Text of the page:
Step 5: Once the castings are poured, American Pattern offers the following services, as needed: chip and grind, bead blasting, ultrasound cleaning, sand blasting, heat treat, painting, e-coat/top coat, material certification, X-ray testing, impregnation, and austempering.

American Pattern runs two shifts five days a week and most Saturdays to maintain short lead times for its customers. The machines are running non-stop, according to Miehe.

“This is crucial to our business model, as we keep a constant flow of output being pushed through our pattern shop,” he said. “This allows us to constantly feed our molding department to get our customers castings faster than anyone else in the industry.” 

Avoiding Disruption

One of the newest pieces of equipment at American Pattern is an ExOne 3D printer it purchased in 2022 from the University of Northern Iowa. The pattern shop had been buying 3D printed cores from a third party and Miehe saw the value of bringing that capability in-house. 

“We need that printer for a lot of the castings that we are making,” Miehe said. “This way, we don’t need to build coreboxes or buy cores.”

The machine will be getting even more work now that a new opportunity has come up to make aftermarket V10 cylinder heads and blocks for racecars. 

Miehe knows that being able to provide finished complete castings is critical to the success of his company, so he has taken steps in the last five years to personally invest in separate entities that can provide his needed casting services. For example, when an Iowa foundry that was pouring castings for American Pattern announced it was closing a few years ago, Miehe stepped in to buy it and keep it open as AP Castings LLC.

“That foundry was pouring all my aluminum for John Deere and Cat,” Miehe said. “I didn’t want to lose that.”
Besides AP Castings, Miehe also owns Black Hawk Systems Tooling in Cedar Falls, which builds machining fixtures, such as a device that takes a skid-loader bucket, robotically welds it, and then transports it on down the manufacturing line.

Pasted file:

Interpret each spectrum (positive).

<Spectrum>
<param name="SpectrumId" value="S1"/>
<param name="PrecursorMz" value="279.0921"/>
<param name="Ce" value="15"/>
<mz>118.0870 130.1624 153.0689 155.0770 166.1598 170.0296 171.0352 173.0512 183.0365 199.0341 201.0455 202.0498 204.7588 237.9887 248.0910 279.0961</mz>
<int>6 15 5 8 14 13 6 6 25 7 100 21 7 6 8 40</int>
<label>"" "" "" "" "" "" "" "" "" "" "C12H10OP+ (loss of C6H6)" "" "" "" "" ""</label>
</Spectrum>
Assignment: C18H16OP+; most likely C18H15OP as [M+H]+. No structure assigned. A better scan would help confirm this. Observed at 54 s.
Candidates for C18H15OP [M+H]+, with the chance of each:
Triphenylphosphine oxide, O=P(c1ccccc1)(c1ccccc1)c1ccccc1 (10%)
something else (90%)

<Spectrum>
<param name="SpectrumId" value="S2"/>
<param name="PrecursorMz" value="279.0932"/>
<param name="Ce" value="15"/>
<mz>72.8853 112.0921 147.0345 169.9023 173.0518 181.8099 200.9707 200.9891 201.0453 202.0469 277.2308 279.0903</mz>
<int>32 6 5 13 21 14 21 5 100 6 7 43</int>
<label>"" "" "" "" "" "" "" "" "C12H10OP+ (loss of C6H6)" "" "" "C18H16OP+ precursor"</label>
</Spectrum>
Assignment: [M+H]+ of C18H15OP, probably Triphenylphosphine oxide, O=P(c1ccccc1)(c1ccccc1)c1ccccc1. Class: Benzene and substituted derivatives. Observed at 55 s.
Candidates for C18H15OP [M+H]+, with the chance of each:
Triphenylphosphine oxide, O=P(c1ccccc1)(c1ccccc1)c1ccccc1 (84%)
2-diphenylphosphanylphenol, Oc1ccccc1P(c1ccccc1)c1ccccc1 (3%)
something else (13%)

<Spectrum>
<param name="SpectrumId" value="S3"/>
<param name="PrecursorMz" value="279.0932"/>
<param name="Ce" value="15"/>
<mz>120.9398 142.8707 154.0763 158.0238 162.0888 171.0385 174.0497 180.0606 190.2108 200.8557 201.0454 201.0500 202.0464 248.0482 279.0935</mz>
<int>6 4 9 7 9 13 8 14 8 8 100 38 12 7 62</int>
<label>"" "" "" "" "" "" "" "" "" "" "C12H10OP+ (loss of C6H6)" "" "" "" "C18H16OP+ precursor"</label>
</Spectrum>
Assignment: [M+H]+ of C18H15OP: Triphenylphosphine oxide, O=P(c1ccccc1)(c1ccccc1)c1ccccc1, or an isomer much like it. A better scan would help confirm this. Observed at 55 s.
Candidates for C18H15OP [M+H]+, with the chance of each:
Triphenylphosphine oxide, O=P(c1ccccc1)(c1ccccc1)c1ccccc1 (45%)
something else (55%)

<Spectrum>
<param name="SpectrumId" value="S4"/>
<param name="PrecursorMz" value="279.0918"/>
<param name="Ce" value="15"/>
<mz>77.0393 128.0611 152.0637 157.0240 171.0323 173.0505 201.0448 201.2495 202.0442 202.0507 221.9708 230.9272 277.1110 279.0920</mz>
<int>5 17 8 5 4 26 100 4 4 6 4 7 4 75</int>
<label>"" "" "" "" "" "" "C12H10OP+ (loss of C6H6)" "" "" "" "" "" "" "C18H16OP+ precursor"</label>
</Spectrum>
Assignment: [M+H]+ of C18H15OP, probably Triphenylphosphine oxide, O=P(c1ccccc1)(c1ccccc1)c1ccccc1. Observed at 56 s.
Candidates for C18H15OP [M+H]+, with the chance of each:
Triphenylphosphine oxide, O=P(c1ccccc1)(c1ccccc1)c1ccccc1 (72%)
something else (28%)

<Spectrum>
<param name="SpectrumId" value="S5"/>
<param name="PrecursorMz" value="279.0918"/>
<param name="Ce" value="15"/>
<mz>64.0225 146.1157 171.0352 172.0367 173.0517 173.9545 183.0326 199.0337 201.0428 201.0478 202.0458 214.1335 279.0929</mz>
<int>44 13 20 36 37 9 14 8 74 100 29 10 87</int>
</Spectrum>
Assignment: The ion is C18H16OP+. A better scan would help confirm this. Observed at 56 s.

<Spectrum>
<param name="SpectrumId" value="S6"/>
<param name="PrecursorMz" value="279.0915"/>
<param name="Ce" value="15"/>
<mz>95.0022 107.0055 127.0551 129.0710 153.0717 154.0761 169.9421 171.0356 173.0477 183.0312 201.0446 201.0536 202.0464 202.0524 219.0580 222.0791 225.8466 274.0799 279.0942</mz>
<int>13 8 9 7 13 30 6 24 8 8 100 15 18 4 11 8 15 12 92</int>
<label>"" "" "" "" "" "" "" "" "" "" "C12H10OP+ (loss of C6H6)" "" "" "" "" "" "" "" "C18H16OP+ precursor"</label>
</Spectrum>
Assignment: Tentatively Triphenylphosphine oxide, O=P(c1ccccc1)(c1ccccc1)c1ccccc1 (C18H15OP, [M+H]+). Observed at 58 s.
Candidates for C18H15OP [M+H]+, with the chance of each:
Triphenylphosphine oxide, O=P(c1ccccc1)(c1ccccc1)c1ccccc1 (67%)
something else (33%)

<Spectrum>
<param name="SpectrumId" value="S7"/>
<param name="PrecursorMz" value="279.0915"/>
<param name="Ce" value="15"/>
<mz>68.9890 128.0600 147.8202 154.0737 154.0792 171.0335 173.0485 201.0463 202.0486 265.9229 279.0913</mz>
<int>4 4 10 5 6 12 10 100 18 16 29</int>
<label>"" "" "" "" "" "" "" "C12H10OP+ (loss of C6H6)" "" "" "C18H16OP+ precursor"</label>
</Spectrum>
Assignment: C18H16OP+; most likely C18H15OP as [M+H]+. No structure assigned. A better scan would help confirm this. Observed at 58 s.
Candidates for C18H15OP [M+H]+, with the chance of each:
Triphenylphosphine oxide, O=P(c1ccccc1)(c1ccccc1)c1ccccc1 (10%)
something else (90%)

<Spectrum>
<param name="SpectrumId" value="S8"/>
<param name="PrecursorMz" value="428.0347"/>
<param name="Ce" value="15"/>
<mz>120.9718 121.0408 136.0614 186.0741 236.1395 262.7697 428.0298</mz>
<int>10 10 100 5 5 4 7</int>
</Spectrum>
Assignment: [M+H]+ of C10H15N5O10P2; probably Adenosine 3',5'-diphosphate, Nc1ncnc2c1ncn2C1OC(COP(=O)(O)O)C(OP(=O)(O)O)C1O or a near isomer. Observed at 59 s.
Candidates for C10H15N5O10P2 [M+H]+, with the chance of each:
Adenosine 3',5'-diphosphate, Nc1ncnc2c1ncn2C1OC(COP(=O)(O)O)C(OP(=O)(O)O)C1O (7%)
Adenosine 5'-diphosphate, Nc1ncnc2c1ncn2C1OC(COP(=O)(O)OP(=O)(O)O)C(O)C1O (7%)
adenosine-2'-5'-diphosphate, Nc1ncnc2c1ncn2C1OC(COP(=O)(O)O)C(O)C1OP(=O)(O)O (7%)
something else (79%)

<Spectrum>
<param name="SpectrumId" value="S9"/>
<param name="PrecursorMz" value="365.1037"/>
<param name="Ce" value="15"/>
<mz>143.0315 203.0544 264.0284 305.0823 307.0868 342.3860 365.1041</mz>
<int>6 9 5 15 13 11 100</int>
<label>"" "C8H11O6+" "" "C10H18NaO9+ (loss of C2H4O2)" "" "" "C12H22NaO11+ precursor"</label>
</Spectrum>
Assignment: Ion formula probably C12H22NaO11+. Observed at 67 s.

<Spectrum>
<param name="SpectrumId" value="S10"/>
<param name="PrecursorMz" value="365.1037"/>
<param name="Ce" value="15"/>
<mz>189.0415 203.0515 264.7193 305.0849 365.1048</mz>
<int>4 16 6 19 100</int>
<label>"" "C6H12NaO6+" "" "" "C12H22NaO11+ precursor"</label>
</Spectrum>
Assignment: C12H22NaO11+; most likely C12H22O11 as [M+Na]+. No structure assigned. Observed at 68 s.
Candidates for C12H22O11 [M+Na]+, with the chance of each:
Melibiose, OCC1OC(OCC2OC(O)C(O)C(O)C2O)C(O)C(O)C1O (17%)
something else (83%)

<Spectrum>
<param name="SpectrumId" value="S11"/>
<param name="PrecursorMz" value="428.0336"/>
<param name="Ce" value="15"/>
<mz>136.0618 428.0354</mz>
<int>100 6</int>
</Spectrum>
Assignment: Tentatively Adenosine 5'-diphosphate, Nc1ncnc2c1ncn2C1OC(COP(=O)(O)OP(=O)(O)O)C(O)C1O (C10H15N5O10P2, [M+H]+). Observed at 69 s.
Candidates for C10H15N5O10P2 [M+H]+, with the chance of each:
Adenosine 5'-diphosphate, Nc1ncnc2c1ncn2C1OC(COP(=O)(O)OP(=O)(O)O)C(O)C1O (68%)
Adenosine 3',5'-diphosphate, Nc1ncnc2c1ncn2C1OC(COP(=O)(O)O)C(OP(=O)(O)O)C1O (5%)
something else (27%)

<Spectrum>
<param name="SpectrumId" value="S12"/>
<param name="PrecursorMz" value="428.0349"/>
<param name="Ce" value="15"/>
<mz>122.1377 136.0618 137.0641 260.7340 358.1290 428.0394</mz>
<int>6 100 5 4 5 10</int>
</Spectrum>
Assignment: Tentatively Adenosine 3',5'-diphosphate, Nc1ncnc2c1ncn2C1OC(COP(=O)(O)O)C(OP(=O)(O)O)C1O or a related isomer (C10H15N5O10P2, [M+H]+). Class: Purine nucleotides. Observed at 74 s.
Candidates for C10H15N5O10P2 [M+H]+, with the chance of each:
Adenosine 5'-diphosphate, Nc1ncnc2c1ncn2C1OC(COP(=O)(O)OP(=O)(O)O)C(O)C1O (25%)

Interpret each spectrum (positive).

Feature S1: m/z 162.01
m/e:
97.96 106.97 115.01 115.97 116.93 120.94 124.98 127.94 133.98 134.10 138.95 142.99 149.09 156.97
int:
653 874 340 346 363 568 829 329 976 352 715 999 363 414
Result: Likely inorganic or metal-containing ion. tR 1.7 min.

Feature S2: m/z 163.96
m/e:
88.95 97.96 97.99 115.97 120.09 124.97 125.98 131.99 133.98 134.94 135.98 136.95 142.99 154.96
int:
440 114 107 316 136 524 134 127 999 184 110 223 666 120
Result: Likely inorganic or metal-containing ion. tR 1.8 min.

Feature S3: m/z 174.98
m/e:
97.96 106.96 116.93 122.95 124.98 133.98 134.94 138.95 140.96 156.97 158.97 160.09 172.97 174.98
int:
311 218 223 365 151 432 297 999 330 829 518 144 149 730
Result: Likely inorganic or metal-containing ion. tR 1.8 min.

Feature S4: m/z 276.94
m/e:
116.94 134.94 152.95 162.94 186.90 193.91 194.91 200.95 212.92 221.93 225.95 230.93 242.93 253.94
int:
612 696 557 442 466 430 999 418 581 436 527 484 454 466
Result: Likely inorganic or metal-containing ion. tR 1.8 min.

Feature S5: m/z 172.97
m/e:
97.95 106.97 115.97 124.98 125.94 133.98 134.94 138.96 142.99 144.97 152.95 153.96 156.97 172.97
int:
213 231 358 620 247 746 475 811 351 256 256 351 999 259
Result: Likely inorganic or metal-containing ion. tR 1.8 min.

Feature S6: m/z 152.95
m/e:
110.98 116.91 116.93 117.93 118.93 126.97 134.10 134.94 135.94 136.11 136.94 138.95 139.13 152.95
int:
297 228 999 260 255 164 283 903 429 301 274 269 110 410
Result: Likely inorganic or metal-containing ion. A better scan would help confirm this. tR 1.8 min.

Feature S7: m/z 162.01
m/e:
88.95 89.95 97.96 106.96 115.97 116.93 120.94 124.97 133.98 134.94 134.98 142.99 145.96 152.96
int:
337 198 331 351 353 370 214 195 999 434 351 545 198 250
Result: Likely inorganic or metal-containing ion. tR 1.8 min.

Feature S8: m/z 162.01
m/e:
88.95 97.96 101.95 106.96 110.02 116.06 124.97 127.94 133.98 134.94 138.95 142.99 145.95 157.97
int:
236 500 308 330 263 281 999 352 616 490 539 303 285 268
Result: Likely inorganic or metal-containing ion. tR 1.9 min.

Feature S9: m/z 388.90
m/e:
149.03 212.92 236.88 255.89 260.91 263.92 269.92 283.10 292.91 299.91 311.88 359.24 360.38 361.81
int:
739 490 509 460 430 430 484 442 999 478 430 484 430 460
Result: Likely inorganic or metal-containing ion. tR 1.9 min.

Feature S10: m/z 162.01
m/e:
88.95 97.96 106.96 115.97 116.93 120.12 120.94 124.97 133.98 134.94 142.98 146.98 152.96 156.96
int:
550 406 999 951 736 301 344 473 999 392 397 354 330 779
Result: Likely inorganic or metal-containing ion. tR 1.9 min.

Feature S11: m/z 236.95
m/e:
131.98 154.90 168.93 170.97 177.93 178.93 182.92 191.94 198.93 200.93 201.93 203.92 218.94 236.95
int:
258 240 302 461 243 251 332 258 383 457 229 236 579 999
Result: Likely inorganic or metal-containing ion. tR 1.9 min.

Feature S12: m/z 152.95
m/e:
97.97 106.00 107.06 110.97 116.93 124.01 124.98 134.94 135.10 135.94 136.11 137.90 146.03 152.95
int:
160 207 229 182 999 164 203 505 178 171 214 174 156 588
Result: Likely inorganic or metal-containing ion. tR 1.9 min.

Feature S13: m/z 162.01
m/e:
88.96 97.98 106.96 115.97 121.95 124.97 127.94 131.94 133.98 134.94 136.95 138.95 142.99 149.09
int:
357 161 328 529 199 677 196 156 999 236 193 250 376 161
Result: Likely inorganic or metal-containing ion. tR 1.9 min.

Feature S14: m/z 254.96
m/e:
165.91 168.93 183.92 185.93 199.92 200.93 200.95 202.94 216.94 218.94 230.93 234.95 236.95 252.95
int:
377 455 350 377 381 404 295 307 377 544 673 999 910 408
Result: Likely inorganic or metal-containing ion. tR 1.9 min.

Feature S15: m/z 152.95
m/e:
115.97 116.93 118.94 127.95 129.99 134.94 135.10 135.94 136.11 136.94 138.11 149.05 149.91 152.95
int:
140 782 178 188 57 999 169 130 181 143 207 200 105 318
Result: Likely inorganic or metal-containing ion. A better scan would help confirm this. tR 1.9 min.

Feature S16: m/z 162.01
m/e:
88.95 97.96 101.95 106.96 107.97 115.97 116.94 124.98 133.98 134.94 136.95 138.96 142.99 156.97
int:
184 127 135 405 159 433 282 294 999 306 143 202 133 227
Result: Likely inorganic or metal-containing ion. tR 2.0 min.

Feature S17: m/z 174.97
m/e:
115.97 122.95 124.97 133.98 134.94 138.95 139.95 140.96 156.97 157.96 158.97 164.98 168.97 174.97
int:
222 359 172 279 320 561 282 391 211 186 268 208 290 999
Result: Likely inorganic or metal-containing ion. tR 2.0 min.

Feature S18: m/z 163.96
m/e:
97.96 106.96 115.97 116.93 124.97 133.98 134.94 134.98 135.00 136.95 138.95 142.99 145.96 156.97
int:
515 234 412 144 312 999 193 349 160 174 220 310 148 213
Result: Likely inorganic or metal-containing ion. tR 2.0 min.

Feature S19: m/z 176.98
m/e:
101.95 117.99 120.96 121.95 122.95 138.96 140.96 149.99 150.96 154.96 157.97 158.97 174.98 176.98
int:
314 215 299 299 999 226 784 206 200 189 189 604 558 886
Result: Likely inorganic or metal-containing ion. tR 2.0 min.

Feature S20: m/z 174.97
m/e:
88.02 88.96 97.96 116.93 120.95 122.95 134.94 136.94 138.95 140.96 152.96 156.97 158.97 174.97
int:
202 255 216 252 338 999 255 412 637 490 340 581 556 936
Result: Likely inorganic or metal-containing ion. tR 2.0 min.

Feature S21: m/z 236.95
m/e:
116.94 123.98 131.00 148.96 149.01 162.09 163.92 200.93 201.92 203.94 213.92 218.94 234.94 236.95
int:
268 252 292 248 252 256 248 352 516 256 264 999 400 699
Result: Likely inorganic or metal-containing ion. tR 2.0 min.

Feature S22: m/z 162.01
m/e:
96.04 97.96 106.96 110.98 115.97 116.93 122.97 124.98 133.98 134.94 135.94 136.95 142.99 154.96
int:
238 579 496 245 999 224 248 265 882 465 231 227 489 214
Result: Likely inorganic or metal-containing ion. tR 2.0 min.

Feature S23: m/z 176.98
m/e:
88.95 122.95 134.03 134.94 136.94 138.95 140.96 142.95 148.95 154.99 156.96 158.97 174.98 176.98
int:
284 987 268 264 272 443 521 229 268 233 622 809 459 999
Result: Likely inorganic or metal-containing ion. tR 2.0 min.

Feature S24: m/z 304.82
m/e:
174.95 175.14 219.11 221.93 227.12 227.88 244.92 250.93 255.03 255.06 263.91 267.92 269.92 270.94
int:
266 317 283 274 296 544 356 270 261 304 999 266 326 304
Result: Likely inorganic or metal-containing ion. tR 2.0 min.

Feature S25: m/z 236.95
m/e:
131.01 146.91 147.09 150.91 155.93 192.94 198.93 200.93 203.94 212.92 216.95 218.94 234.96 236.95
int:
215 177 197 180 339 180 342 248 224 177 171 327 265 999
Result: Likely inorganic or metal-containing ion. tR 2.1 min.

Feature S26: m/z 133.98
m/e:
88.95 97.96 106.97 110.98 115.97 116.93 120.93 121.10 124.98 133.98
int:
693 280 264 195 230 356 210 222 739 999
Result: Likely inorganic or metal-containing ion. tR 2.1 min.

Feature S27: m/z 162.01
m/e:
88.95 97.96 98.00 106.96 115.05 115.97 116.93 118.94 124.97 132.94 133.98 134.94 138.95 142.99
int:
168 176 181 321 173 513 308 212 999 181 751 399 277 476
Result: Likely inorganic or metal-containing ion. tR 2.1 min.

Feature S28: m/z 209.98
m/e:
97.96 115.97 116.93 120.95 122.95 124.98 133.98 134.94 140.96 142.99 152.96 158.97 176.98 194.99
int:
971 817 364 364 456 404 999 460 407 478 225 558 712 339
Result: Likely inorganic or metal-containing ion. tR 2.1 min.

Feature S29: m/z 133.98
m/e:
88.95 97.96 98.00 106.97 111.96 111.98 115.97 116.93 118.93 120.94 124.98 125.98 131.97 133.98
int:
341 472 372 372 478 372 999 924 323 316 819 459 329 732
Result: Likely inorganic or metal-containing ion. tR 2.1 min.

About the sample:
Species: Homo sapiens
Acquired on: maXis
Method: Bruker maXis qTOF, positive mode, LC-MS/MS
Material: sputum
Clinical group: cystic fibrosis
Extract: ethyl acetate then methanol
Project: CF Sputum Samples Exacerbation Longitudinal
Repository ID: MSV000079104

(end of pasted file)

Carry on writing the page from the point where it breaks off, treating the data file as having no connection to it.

“The reason I bought Black Hawk Systems Tooling was to machine our prototype castings and deliver them to the customer,” Miehe said.

A&P Castings and Black Hawk Systems Tooling both have other customers beyond American Pattern, but Miehe sees the advantage of keeping critical suppliers nearby—and he doesn’t have to fight for open capacity.

Keys to Success

During American Pattern’s nearly 30 years in operation, it has built a reputation of reliability and partnership with its customers. 

“There is a particular comfort level working with our industry-leading designers, pattern makers, and welder/fabricators to ensure you are getting the highest quality product,” Miehe said. 

The patternmaker also called out its attention to detail and unmatched lead times on all things casting, tooling, and fabrications as a draw for customers. As Miehe pointed out the various machines, projects, and equipment during a tour of American Pattern, he explained how each piece they put in place met specific customer needs or requests. In doing so, the company has found a sweet spot of adding value cost-effectively. 

“We are constantly evolving,” he said. “We also put a premium on efficiency, to provide customers with a fair price that goes along with an unmatched turnaround time on services provided.”   

Click here to view the article in the digital edition of September 2023 Modern Casting.